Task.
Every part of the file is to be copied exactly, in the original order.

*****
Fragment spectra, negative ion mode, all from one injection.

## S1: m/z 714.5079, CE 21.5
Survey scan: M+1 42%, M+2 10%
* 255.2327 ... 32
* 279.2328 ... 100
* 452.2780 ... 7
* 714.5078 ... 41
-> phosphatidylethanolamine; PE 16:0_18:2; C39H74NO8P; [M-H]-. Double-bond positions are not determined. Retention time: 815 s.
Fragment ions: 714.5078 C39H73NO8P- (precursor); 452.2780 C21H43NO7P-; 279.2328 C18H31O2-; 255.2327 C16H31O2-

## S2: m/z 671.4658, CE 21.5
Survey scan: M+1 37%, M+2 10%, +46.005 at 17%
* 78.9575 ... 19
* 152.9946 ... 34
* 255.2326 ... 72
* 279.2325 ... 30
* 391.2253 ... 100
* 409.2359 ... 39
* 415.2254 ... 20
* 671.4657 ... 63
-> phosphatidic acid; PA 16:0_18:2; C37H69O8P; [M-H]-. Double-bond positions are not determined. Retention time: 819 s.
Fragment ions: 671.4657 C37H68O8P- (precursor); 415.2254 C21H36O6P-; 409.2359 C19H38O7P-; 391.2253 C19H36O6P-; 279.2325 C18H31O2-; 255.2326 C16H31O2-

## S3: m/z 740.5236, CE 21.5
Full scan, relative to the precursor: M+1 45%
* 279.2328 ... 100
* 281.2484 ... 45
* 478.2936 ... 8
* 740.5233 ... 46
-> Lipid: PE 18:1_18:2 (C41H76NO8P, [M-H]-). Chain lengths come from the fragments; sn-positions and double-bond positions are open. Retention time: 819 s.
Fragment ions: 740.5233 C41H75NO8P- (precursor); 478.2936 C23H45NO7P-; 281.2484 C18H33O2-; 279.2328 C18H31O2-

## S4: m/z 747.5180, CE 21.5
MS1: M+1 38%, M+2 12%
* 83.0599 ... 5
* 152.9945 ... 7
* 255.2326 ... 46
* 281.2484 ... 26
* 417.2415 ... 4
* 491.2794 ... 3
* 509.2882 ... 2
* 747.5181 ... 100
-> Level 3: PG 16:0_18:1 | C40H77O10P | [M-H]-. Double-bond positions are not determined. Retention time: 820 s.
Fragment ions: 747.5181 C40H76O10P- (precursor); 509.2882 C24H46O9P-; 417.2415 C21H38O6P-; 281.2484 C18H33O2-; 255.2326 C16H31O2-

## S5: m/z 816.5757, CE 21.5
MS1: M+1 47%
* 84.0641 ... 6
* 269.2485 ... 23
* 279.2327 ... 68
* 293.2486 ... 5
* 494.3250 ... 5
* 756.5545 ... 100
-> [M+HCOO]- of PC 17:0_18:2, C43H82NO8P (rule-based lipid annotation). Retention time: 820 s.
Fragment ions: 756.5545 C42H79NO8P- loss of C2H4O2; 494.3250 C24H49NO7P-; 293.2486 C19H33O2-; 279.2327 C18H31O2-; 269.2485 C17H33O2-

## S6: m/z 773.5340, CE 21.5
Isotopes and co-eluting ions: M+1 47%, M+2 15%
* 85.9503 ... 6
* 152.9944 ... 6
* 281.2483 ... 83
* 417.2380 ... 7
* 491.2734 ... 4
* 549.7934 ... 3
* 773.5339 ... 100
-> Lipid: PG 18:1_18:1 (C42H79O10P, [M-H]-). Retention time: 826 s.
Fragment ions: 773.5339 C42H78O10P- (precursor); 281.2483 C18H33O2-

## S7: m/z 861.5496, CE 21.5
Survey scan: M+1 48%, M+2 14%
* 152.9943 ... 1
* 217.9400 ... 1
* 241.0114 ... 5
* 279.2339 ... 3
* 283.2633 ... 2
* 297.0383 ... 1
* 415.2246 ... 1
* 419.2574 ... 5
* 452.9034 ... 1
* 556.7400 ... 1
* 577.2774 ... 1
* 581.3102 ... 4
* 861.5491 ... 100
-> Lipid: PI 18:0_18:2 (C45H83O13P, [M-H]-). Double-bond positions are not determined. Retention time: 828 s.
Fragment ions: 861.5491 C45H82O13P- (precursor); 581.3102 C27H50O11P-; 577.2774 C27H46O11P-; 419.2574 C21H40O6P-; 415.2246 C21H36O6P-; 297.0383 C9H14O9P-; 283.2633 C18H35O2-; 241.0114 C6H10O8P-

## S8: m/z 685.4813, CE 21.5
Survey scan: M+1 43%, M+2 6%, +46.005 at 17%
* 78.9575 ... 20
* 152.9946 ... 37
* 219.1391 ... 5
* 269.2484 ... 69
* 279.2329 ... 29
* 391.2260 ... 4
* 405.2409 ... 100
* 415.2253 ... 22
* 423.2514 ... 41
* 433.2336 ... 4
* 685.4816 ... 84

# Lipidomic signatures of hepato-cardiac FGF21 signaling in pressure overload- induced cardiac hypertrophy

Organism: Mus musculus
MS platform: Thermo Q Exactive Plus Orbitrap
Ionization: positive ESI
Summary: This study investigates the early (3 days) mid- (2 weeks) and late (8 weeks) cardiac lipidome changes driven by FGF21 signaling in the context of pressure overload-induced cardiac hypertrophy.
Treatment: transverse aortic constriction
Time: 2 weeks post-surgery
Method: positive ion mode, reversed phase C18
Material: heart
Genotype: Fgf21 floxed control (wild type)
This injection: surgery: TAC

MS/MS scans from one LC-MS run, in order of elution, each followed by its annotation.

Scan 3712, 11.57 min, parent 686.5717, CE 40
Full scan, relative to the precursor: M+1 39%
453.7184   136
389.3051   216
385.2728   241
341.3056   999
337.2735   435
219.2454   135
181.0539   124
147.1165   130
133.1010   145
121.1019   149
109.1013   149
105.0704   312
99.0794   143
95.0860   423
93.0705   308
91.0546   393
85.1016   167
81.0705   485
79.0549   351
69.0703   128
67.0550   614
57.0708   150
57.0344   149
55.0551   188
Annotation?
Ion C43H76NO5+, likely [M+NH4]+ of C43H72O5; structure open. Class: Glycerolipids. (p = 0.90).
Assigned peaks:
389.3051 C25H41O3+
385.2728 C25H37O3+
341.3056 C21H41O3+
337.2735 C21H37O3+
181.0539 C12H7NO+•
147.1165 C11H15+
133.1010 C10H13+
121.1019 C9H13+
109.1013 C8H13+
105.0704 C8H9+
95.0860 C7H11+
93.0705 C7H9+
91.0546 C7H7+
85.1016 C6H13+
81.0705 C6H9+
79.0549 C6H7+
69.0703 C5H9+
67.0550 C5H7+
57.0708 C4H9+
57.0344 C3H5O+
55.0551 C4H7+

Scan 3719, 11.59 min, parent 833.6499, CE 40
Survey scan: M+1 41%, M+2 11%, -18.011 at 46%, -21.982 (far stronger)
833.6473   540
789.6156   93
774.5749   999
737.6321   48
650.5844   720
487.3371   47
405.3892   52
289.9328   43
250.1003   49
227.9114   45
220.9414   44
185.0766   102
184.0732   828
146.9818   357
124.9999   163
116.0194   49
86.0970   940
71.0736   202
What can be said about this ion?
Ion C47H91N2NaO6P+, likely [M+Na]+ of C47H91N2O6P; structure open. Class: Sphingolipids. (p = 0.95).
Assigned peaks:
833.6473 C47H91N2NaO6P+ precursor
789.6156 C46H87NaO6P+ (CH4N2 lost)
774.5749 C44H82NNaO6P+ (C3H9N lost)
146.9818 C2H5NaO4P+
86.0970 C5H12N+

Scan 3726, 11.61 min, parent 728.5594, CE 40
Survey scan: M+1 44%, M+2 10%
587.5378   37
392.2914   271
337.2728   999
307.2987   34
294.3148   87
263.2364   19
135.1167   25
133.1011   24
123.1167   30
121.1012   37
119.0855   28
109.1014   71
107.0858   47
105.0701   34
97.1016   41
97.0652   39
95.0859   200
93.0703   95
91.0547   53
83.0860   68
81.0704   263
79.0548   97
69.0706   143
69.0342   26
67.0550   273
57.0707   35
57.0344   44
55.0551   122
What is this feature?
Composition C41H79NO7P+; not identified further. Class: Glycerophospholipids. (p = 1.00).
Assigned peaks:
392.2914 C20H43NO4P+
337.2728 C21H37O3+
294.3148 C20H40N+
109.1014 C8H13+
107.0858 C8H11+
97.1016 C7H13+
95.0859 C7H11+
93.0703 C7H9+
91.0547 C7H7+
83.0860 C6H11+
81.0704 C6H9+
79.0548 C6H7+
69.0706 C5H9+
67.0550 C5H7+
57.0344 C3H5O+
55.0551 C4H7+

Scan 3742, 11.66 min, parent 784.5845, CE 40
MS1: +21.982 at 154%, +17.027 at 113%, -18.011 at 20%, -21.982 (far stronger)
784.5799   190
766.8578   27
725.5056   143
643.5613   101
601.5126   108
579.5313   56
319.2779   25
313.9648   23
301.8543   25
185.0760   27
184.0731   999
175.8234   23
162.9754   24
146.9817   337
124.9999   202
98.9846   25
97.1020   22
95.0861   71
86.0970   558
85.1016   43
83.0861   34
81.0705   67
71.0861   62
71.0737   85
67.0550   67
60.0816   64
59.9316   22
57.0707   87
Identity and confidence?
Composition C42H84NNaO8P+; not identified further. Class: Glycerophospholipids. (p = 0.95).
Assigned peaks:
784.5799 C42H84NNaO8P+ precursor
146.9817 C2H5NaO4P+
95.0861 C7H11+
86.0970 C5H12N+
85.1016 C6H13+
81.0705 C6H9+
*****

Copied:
Fragment spectra, negative ion mode, all from one injection.

## S1: m/z 714.5079, CE 21.5
Survey scan: M+1 42%, M+2 10%
* 255.2327 ... 32
* 279.2328 ... 100
* 452.2780 ... 7
* 714.5078 ... 41
-> phosphatidylethanolamine; PE 16:0_18:2; C39H74NO8P; [M-H]-. Double-bond positions are not determined. Retention time: 815 s.
Fragment ions: 714.5078 C39H73NO8P- (precursor); 452.2780 C21H43NO7P-; 279.2328 C18H31O2-; 255.2327 C16H31O2-

## S2: m/z 671.4658, CE 21.5
Survey scan: M+1 37%, M+2 10%, +46.005 at 17%
* 78.9575 ... 19
* 152.9946 ... 34
* 255.2326 ... 72
* 279.2325 ... 30
* 391.2253 ... 100
* 409.2359 ... 39
* 415.2254 ... 20
* 671.4657 ... 63
-> phosphatidic acid; PA 16:0_18:2; C37H69O8P; [M-H]-. Double-bond positions are not determined. Retention time: 819 s.
Fragment ions: 671.4657 C37H68O8P- (precursor); 415.2254 C21H36O6P-; 409.2359 C19H38O7P-; 391.2253 C19H36O6P-; 279.2325 C18H31O2-; 255.2326 C16H31O2-

## S3: m/z 740.5236, CE 21.5
Full scan, relative to the precursor: M+1 45%
* 279.2328 ... 100
* 281.2484 ... 45
* 478.2936 ... 8
* 740.5233 ... 46
-> Lipid: PE 18:1_18:2 (C41H76NO8P, [M-H]-). Chain lengths come from the fragments; sn-positions and double-bond positions are open. Retention time: 819 s.
Fragment ions: 740.5233 C41H75NO8P- (precursor); 478.2936 C23H45NO7P-; 281.2484 C18H33O2-; 279.2328 C18H31O2-

## S4: m/z 747.5180, CE 21.5
MS1: M+1 38%, M+2 12%
* 83.0599 ... 5
* 152.9945 ... 7
* 255.2326 ... 46
* 281.2484 ... 26
* 417.2415 ... 4
* 491.2794 ... 3
* 509.2882 ... 2
* 747.5181 ... 100
-> Level 3: PG 16:0_18:1 | C40H77O10P | [M-H]-. Double-bond positions are not determined. Retention time: 820 s.
Fragment ions: 747.5181 C40H76O10P- (precursor); 509.2882 C24H46O9P-; 417.2415 C21H38O6P-; 281.2484 C18H33O2-; 255.2326 C16H31O2-

## S5: m/z 816.5757, CE 21.5
MS1: M+1 47%
* 84.0641 ... 6
* 269.2485 ... 23
* 279.2327 ... 68
* 293.2486 ... 5
* 494.3250 ... 5
* 756.5545 ... 100
-> [M+HCOO]- of PC 17:0_18:2, C43H82NO8P (rule-based lipid annotation). Retention time: 820 s.
Fragment ions: 756.5545 C42H79NO8P- loss of C2H4O2; 494.3250 C24H49NO7P-; 293.2486 C19H33O2-; 279.2327 C18H31O2-; 269.2485 C17H33O2-

## S6: m/z 773.5340, CE 21.5
Isotopes and co-eluting ions: M+1 47%, M+2 15%
* 85.9503 ... 6
* 152.9944 ... 6
* 281.2483 ... 83
* 417.2380 ... 7
* 491.2734 ... 4
* 549.7934 ... 3
* 773.5339 ... 100
-> Lipid: PG 18:1_18:1 (C42H79O10P, [M-H]-). Retention time: 826 s.
Fragment ions: 773.5339 C42H78O10P- (precursor); 281.2483 C18H33O2-

## S7: m/z 861.5496, CE 21.5
Survey scan: M+1 48%, M+2 14%
* 152.9943 ... 1
* 217.9400 ... 1
* 241.0114 ... 5
* 279.2339 ... 3
* 283.2633 ... 2
* 297.0383 ... 1
* 415.2246 ... 1
* 419.2574 ... 5
* 452.9034 ... 1
* 556.7400 ... 1
* 577.2774 ... 1
* 581.3102 ... 4
* 861.5491 ... 100
-> Lipid: PI 18:0_18:2 (C45H83O13P, [M-H]-). Double-bond positions are not determined. Retention time: 828 s.
Fragment ions: 861.5491 C45H82O13P- (precursor); 581.3102 C27H50O11P-; 577.2774 C27H46O11P-; 419.2574 C21H40O6P-; 415.2246 C21H36O6P-; 297.0383 C9H14O9P-; 283.2633 C18H35O2-; 241.0114 C6H10O8P-

## S8: m/z 685.4813, CE 21.5
Survey scan: M+1 43%, M+2 6%, +46.005 at 17%
* 78.9575 ... 20
* 152.9946 ... 37
* 219.1391 ... 5
* 269.2484 ... 69
* 279.2329 ... 29
* 391.2260 ... 4
* 405.2409 ... 100
* 415.2253 ... 22
* 423.2514 ... 41
* 433.2336 ... 4
* 685.4816 ... 84

# Lipidomic signatures of hepato-cardiac FGF21 signaling in pressure overload- induced cardiac hypertrophy

Organism: Mus musculus
MS platform: Thermo Q Exactive Plus Orbitrap
Ionization: positive ESI
Summary: This study investigates the early (3 days) mid- (2 weeks) and late (8 weeks) cardiac lipidome changes driven by FGF21 signaling in the context of pressure overload-induced cardiac hypertrophy.
Treatment: transverse aortic constriction
Time: 2 weeks post-surgery
Method: positive ion mode, reversed phase C18
Material: heart
Genotype: Fgf21 floxed control (wild type)
This injection: surgery: TAC

MS/MS scans from one LC-MS run, in order of elution, each followed by its annotation.

Scan 3712, 11.57 min, parent 686.5717, CE 40
Full scan, relative to the precursor: M+1 39%
453.7184   136
389.3051   216
385.2728   241
341.3056   999
337.2735   435
219.2454   135
181.0539   124
147.1165   130
133.1010   145
121.1019   149
109.1013   149
105.0704   312
99.0794   143
95.0860   423
93.0705   308
91.0546   393
85.1016   167
81.0705   485
79.0549   351
69.0703   128
67.0550   614
57.0708   150
57.0344   149
55.0551   188
Annotation?
Ion C43H76NO5+, likely [M+NH4]+ of C43H72O5; structure open. Class: Glycerolipids. (p = 0.90).
Assigned peaks:
389.3051 C25H41O3+
385.2728 C25H37O3+
341.3056 C21H41O3+
337.2735 C21H37O3+
181.0539 C12H7NO+•
147.1165 C11H15+
133.1010 C10H13+
121.1019 C9H13+
109.1013 C8H13+
105.0704 C8H9+
95.0860 C7H11+
93.0705 C7H9+
91.0546 C7H7+
85.1016 C6H13+
81.0705 C6H9+
79.0549 C6H7+
69.0703 C5H9+
67.0550 C5H7+
57.0708 C4H9+
57.0344 C3H5O+
55.0551 C4H7+

Scan 3719, 11.59 min, parent 833.6499, CE 40
Survey scan: M+1 41%, M+2 11%, -18.011 at 46%, -21.982 (far stronger)
833.6473   540
789.6156   93
774.5749   999
737.6321   48
650.5844   720
487.3371   47
405.3892   52
289.9328   43
250.1003   49
227.9114   45
220.9414   44
185.0766   102
184.0732   828
146.9818   357
124.9999   163
116.0194   49
86.0970   940
71.0736   202
What can be said about this ion?
Ion C47H91N2NaO6P+, likely [M+Na]+ of C47H91N2O6P; structure open. Class: Sphingolipids. (p = 0.95).
Assigned peaks:
833.6473 C47H91N2NaO6P+ precursor
789.6156 C46H87NaO6P+ (CH4N2 lost)
774.5749 C44H82NNaO6P+ (C3H9N lost)
146.9818 C2H5NaO4P+
86.0970 C5H12N+

Scan 3726, 11.61 min, parent 728.5594, CE 40
Survey scan: M+1 44%, M+2 10%
587.5378   37
392.2914   271
337.2728   999
307.2987   34
294.3148   87
263.2364   19
135.1167   25
133.1011   24
123.1167   30
121.1012   37
119.0855   28
109.1014   71
107.0858   47
105.0701   34
97.1016   41
97.0652   39
95.0859   200
93.0703   95
91.0547   53
83.0860   68
81.0704   263
79.0548   97
69.0706   143
69.0342   26
67.0550   273
57.0707   35
57.0344   44
55.0551   122
What is this feature?
Composition C41H79NO7P+; not identified further. Class: Glycerophospholipids. (p = 1.00).
Assigned peaks:
392.2914 C20H43NO4P+
337.2728 C21H37O3+
294.3148 C20H40N+
109.1014 C8H13+
107.0858 C8H11+
97.1016 C7H13+
95.0859 C7H11+
93.0703 C7H9+
91.0547 C7H7+
83.0860 C6H11+
81.0704 C6H9+
79.0548 C6H7+
69.0706 C5H9+
67.0550 C5H7+
57.0344 C3H5O+
55.0551 C4H7+

Scan 3742, 11.66 min, parent 784.5845, CE 40
MS1: +21.982 at 154%, +17.027 at 113%, -18.011 at 20%, -21.982 (far stronger)
784.5799   190
766.8578   27
725.5056   143
643.5613   101
601.5126   108
579.5313   56
319.2779   25
313.9648   23
301.8543   25
185.0760   27
184.0731   999
175.8234   23
162.9754   24
146.9817   337
124.9999   202
98.9846   25
97.1020   22
95.0861   71
86.0970   558
85.1016   43
83.0861   34
81.0705   67
71.0861   62
71.0737   85
67.0550   67
60.0816   64
59.9316   22
57.0707   87
Identity and confidence?
Composition C42H84NNaO8P+; not identified further. Class: Glycerophospholipids. (p = 0.95).
Assigned peaks:
784.5799 C42H84NNaO8P+ precursor
146.9817 C2H5NaO4P+
95.0861 C7H11+
86.0970 C5H12N+
85.1016 C6H13+
81.0705 C6H9+